Before there was the novel, there were the stories...

by Nan Hawthorne, who also writes under Christopher Hawthorne Moss, Books and Stories b ChristopherHawthorne Moss at

Wednesday, April 7, 2010

Juliana Series: Lawrence Confides in a Friend Who Gives Him Unexpected News (outtakes)

Believe me, I am groaning at all the thee's, thou's and canst's as much as you are.  For some reason I thought I needed to write like this when I poosted these stories on Ghoatletters.  I promise it ain't like this in the novel.

"I do not think I have seen the man smile since he returned from Trent," Larisa said to her husband.
Lorin shook his head, "Nor shall he, evermore, I think. What it must be like to know that thou hast strayed onto a path that can lead nowhere. He is trying to come back to himself. He is working again."

His wife nodded. "Aye, and he spendst time with the children." She inquired, "Hast he given thee any explanation of how he couldst have brought the woman here?"

Lorin turned and went to his desk. He moved some papers around and shook his head. "Nay, and I do not think he shall - at least not to me. He thanked me for not pressing him, which I tookst to be as much a plea not to do so."

"And thou wouldst not, e'en so. Thou art not such a man." Larisa came to Lorin and put her head on his shoulder. "Juliana has retreated to her rooms. I hadst at first thought the King had banished her there, but I spoke with her this morning. She is reeling from the looks she gets, the laughs from the courtiers, the hate from the O'Neill.." She went on, "My lord, I was thinking of making the ladies in waiting spend time with the girl. She is so lonely."

Lorin responded firmly, "Nay, my dear. Do not that. Thou art kind, but we must not interfere. Things are bad as they are.. do not stir the pot."

Larisa bowed her head to her lord. "Thou art right, my wise husband. It is just that she is in pain. I canst not stand to see it. I wish I understood. How could Lawrence do this?"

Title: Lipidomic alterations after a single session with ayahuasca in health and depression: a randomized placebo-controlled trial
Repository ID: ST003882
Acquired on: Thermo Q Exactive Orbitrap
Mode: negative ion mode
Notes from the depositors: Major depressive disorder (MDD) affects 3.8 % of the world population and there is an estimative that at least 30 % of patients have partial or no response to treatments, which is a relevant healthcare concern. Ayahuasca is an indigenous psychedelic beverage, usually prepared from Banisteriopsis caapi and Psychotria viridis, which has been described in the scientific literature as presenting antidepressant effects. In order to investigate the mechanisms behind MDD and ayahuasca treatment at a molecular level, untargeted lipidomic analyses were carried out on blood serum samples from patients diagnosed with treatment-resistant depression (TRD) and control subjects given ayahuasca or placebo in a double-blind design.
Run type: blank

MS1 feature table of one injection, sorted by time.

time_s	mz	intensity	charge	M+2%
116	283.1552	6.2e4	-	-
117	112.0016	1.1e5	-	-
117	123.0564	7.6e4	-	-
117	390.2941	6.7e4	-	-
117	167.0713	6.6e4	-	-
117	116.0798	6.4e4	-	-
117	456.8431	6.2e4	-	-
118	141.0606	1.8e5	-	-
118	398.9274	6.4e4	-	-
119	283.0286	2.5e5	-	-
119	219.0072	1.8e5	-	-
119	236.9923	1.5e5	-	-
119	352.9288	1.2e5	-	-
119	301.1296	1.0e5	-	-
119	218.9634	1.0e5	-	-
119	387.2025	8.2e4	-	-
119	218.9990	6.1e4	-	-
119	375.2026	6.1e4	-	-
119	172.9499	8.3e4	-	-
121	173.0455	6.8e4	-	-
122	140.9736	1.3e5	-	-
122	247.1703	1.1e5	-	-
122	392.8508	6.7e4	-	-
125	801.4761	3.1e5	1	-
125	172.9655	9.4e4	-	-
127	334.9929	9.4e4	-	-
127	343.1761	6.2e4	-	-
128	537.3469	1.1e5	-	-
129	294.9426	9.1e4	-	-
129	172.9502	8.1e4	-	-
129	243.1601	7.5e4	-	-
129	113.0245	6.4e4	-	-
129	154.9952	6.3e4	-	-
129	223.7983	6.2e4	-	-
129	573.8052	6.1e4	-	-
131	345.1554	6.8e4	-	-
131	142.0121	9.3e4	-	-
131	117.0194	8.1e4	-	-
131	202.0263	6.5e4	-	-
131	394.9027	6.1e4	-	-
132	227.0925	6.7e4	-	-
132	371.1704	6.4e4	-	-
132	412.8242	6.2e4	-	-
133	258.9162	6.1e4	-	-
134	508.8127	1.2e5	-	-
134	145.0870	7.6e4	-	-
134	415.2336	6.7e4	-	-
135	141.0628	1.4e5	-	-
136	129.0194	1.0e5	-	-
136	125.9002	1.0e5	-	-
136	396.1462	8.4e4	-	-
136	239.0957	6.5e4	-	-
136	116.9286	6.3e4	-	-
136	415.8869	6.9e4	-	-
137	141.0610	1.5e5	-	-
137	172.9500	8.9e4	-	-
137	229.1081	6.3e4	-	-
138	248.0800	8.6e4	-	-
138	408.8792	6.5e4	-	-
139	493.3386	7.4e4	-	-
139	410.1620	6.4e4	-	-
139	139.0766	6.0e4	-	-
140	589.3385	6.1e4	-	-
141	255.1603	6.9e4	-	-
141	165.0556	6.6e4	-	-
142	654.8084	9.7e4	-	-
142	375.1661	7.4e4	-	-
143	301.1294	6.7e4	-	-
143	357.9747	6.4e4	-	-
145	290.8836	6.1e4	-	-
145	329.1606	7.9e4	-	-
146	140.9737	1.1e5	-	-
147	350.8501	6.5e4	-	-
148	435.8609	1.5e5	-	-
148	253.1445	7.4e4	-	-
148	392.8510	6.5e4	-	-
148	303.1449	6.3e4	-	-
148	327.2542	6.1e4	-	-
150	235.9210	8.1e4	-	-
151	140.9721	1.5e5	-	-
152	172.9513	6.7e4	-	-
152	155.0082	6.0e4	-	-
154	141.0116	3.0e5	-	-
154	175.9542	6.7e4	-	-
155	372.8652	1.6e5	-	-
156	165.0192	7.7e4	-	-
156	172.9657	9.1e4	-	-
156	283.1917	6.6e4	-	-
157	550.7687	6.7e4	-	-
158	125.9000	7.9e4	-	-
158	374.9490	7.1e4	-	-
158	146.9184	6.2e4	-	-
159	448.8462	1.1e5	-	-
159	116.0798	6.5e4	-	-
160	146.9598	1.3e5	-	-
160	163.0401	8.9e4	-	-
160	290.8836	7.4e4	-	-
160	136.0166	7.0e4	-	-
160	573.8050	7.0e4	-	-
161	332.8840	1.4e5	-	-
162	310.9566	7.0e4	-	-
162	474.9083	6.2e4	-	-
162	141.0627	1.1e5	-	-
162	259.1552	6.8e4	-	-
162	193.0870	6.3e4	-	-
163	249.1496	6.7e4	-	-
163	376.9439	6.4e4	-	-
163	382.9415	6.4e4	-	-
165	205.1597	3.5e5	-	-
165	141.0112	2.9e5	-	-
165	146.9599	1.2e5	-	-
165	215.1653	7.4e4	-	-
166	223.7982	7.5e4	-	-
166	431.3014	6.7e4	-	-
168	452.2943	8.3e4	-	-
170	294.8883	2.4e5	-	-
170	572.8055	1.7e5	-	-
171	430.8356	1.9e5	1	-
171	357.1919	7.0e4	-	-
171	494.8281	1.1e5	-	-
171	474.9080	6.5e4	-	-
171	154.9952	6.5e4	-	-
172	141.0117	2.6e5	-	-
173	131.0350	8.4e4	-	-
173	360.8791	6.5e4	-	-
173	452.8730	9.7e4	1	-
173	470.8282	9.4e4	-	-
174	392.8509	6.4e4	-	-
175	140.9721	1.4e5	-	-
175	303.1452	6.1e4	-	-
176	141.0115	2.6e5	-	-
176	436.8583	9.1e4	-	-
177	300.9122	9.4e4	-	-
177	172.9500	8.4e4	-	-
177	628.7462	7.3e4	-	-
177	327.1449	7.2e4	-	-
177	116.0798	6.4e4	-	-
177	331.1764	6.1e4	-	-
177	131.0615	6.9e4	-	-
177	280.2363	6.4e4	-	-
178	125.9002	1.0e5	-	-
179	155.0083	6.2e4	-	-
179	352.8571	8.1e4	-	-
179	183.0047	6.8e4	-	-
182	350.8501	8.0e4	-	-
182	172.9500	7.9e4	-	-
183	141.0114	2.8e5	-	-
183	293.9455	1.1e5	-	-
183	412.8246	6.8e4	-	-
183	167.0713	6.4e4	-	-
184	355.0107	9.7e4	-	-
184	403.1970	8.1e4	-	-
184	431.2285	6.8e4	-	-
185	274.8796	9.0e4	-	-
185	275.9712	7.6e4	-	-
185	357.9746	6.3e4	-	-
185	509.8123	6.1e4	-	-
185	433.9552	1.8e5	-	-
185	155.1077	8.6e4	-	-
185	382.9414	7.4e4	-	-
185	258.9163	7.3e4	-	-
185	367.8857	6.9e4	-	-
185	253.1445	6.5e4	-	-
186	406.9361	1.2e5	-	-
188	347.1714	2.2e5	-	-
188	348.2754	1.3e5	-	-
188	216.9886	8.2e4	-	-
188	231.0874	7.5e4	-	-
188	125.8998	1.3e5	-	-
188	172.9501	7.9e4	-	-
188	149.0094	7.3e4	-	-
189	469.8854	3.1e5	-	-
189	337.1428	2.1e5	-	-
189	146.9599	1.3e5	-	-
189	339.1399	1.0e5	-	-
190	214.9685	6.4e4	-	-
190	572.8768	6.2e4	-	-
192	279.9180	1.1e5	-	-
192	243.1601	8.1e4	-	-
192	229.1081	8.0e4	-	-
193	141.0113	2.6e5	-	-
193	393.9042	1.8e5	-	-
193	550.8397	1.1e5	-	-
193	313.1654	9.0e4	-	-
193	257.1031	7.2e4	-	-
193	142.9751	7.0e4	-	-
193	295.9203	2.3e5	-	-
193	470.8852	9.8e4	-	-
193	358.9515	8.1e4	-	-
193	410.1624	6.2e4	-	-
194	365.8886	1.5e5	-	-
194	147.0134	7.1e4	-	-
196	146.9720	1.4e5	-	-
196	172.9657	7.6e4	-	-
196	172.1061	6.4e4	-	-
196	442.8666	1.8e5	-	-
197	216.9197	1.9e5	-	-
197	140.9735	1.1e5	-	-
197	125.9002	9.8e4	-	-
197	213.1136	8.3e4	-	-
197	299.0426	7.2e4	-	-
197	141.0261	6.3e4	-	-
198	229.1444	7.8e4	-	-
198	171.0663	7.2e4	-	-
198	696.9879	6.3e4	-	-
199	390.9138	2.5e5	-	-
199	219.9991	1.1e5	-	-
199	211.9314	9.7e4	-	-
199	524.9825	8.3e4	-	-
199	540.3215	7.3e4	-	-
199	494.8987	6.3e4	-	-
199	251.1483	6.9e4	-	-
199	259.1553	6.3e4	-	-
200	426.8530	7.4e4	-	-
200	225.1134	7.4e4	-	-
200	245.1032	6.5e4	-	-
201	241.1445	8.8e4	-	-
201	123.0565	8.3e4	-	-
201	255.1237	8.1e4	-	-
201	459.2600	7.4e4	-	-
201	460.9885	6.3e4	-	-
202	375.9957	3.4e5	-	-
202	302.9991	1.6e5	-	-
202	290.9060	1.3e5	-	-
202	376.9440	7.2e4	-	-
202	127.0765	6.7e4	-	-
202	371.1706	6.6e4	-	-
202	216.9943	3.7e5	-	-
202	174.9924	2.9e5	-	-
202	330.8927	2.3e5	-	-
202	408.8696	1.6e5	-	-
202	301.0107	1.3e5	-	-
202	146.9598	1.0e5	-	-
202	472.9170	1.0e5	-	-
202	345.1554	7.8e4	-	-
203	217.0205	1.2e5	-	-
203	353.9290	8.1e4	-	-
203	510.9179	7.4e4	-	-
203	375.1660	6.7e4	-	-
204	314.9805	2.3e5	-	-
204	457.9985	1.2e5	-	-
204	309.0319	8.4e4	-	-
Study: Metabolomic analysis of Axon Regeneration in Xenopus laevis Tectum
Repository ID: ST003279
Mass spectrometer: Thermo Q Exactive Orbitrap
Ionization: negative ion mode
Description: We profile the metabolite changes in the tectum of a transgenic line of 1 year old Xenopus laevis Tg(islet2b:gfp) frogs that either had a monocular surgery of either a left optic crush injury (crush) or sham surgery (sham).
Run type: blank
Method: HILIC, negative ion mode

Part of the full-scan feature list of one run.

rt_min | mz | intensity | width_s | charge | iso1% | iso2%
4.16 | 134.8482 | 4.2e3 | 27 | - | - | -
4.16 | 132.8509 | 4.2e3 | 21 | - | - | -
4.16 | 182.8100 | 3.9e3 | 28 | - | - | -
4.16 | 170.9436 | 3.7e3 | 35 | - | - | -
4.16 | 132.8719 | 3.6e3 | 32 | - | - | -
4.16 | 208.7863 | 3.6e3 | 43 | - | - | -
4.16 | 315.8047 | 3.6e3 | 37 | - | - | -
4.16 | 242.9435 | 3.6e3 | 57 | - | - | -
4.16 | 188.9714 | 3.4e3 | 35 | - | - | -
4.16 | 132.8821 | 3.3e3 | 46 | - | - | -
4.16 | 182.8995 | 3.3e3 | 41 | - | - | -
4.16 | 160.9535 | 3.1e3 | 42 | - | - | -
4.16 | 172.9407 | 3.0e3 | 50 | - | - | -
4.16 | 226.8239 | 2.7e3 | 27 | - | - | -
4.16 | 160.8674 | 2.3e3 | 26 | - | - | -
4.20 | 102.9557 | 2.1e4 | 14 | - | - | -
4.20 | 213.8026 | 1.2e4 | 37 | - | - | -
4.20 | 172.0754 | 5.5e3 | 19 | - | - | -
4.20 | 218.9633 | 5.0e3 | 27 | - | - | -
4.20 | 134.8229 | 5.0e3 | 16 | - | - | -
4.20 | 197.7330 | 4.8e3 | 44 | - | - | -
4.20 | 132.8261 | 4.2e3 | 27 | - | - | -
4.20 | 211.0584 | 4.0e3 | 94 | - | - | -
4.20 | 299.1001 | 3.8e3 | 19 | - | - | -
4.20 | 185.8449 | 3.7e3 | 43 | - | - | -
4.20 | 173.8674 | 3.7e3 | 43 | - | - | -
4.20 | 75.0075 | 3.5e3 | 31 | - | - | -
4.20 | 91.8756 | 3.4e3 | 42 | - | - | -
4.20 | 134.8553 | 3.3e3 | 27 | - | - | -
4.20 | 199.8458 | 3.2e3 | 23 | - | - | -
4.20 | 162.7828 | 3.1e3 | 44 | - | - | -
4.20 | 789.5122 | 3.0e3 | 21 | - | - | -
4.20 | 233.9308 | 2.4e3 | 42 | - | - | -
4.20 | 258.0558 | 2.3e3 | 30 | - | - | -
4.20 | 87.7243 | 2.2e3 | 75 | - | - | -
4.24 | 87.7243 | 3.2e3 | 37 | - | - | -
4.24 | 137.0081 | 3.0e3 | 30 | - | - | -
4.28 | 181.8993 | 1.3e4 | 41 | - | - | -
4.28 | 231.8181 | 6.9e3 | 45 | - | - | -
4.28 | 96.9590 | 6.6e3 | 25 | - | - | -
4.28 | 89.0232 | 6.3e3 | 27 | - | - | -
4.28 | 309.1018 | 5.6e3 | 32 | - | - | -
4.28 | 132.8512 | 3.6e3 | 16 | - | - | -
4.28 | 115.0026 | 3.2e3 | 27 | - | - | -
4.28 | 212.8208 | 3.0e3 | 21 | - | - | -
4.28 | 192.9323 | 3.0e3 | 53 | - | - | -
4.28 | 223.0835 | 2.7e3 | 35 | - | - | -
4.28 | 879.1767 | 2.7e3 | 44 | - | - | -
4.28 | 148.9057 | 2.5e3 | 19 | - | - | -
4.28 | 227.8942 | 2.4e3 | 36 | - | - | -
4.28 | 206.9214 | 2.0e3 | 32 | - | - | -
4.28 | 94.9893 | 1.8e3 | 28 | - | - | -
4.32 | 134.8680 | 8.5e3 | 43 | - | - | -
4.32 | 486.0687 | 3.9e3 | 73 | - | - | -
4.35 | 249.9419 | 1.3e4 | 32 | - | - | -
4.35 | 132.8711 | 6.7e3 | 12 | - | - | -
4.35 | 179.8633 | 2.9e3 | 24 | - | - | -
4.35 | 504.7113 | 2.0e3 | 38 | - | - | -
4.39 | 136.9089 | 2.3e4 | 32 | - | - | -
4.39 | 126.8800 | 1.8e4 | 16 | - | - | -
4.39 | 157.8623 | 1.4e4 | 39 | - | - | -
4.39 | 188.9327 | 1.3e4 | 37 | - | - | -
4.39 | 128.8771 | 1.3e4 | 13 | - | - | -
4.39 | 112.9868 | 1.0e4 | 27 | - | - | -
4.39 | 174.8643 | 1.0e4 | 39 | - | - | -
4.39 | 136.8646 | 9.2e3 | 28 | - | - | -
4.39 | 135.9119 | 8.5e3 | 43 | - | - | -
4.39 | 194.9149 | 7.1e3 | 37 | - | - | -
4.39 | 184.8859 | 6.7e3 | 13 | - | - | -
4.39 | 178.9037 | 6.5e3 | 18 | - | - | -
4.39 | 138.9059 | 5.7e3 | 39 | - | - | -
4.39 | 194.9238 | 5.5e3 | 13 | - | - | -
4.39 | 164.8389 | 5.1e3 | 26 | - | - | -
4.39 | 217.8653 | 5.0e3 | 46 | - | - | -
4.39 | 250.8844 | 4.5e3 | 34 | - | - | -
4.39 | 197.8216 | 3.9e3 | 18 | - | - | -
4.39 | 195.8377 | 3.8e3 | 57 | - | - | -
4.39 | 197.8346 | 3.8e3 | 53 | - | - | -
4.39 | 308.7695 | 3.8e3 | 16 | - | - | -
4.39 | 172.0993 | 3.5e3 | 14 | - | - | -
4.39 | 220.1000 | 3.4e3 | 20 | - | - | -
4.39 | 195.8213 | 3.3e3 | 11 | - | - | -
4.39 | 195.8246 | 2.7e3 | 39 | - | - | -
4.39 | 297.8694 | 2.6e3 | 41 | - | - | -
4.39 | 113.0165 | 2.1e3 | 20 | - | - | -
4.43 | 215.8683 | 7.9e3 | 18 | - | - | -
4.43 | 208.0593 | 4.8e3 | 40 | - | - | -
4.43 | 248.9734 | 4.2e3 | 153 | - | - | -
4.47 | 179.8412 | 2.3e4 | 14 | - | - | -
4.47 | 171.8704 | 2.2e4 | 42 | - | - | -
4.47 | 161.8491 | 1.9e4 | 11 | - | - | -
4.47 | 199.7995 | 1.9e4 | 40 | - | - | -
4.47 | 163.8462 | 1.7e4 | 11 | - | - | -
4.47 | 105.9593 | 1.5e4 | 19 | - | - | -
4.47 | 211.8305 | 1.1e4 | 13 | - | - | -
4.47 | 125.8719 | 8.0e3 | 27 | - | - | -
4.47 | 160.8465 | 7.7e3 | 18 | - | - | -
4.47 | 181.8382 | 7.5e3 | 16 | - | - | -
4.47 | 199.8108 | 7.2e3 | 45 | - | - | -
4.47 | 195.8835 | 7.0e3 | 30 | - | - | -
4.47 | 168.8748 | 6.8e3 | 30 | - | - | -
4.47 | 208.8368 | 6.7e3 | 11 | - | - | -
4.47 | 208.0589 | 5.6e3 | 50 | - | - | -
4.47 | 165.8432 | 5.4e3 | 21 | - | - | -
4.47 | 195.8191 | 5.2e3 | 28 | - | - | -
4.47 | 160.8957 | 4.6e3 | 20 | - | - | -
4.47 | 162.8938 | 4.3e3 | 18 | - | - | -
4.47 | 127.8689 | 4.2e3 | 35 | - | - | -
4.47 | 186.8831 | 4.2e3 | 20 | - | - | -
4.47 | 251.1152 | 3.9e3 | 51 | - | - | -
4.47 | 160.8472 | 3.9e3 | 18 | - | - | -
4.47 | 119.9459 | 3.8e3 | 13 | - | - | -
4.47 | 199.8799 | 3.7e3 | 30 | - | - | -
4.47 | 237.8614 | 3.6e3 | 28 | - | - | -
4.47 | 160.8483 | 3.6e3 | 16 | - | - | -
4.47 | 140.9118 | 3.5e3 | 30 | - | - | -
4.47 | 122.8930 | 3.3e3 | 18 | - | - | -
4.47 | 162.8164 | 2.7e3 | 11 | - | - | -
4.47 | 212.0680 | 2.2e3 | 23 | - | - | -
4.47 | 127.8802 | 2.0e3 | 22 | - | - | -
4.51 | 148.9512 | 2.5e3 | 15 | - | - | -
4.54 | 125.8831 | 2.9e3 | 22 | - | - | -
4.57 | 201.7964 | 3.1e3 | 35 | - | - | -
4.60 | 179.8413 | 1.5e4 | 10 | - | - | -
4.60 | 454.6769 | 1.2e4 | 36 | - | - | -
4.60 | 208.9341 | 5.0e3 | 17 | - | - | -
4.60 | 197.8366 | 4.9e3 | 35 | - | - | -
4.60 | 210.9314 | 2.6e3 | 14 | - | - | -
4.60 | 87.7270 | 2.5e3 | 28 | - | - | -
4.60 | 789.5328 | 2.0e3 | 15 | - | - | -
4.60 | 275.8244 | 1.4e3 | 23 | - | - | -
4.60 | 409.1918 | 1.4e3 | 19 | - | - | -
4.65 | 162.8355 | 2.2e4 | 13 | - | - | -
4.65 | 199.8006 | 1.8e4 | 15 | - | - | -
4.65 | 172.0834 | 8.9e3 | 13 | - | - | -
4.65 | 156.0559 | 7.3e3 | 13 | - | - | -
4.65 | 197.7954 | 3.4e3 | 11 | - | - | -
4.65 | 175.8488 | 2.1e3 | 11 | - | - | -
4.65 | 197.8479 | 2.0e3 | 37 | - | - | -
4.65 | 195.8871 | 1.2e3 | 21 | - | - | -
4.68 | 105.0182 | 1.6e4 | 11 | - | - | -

Lorin looked out at nothing in particular. "I do not know."

Larisa restrained her urge to make the ladies spend time with the dark haired woman in the guest chambers. But she herself would take her needlework and sometimes her baby son to sit and talk with her. Juliana was clearly grateful. She would look sadly after Larisa and baby John when they had to leave. Larisa asked the woman, "Hast thou no children. Juliana?"

Juliana replied sadly, "Nay, your Grace. I am unable to conceive. It was an advantage in my position at Derby. I have promised the King he shall have no more bastards. " Juliana looked quickly at the Duchess and apologized. "I am sorry my lady. That is not a fit subject for thy ears."

Larisa laughed softly and put a motherly hand on the sad woman's cheek. "Nay, nay, dear. I asked about children. It was a natural thing to tell me. I am sorry for what has happened. Everyone is. But it h as happened and nothing willst change that. Thou must make the best of the situation. Life must go on."

Juliana sighed. "Life. Is that what this is called?" She curtsied to the Duchess and turned back to her needlework, making it clear that she would say nothing more.

The castle's state of suspended tension was broken by a happy sight. A dragon ship was spotted pulling into the harbor. Erik the Dane was back from his latest trading trip. He was one of the King's closest friends. And he was one who stood for no nonsense when it came to courtly love and romance. Erik was a stout Northman without the Saxon/Celtic inclination, amplified with a good dose of the Gallic, to dramatize what Erik thought was the "facts of life" - love, sex, marriage, all that. He had women in his life, but they were as direct about it as he was. When he married, he once told Lawrence, "It shall be a solid alliance with a strong man's daughter, a woman who can bear healthy children and keep a firm hand on the rudder of the household."

When the King heard of the red and white striped sail in the harbor he was excited . Lorin saw the ghost of a smile, in his eyes if not on his lips. "Erik, how hearing his name doth do me good. "

On the dock the King and his party greeted the Dane, who clasped Lawrence's shoulders in a boisterous greeting. "My lord, I have brought thee and thy Queen many wondrous things from my trading voyage." Then he caught a look in Lawrence's eye. "Something is wrong."

Lawrence draped an arm over his friend's shoulder and led him towards the castle. "Aye, that it is. Come, let us hie to my rooms and I will tell thee."

Glancing around at the faces of Lorin and the other men, Erik put his arm around Lawrence's shoulder and they headed for the castle.

Erik took the news of all that had transpired in the past weeks with his accustomed equanimity. "I know thou dost no wish to hear it, but I told thee all this swooning and mooning was not something that mayst be maintained. "

The King nodded, not firing any sharp looks at his friend. "I know. I know. I don't agree with thee, but I certainly cannot give evidence to the contrary, canst I?"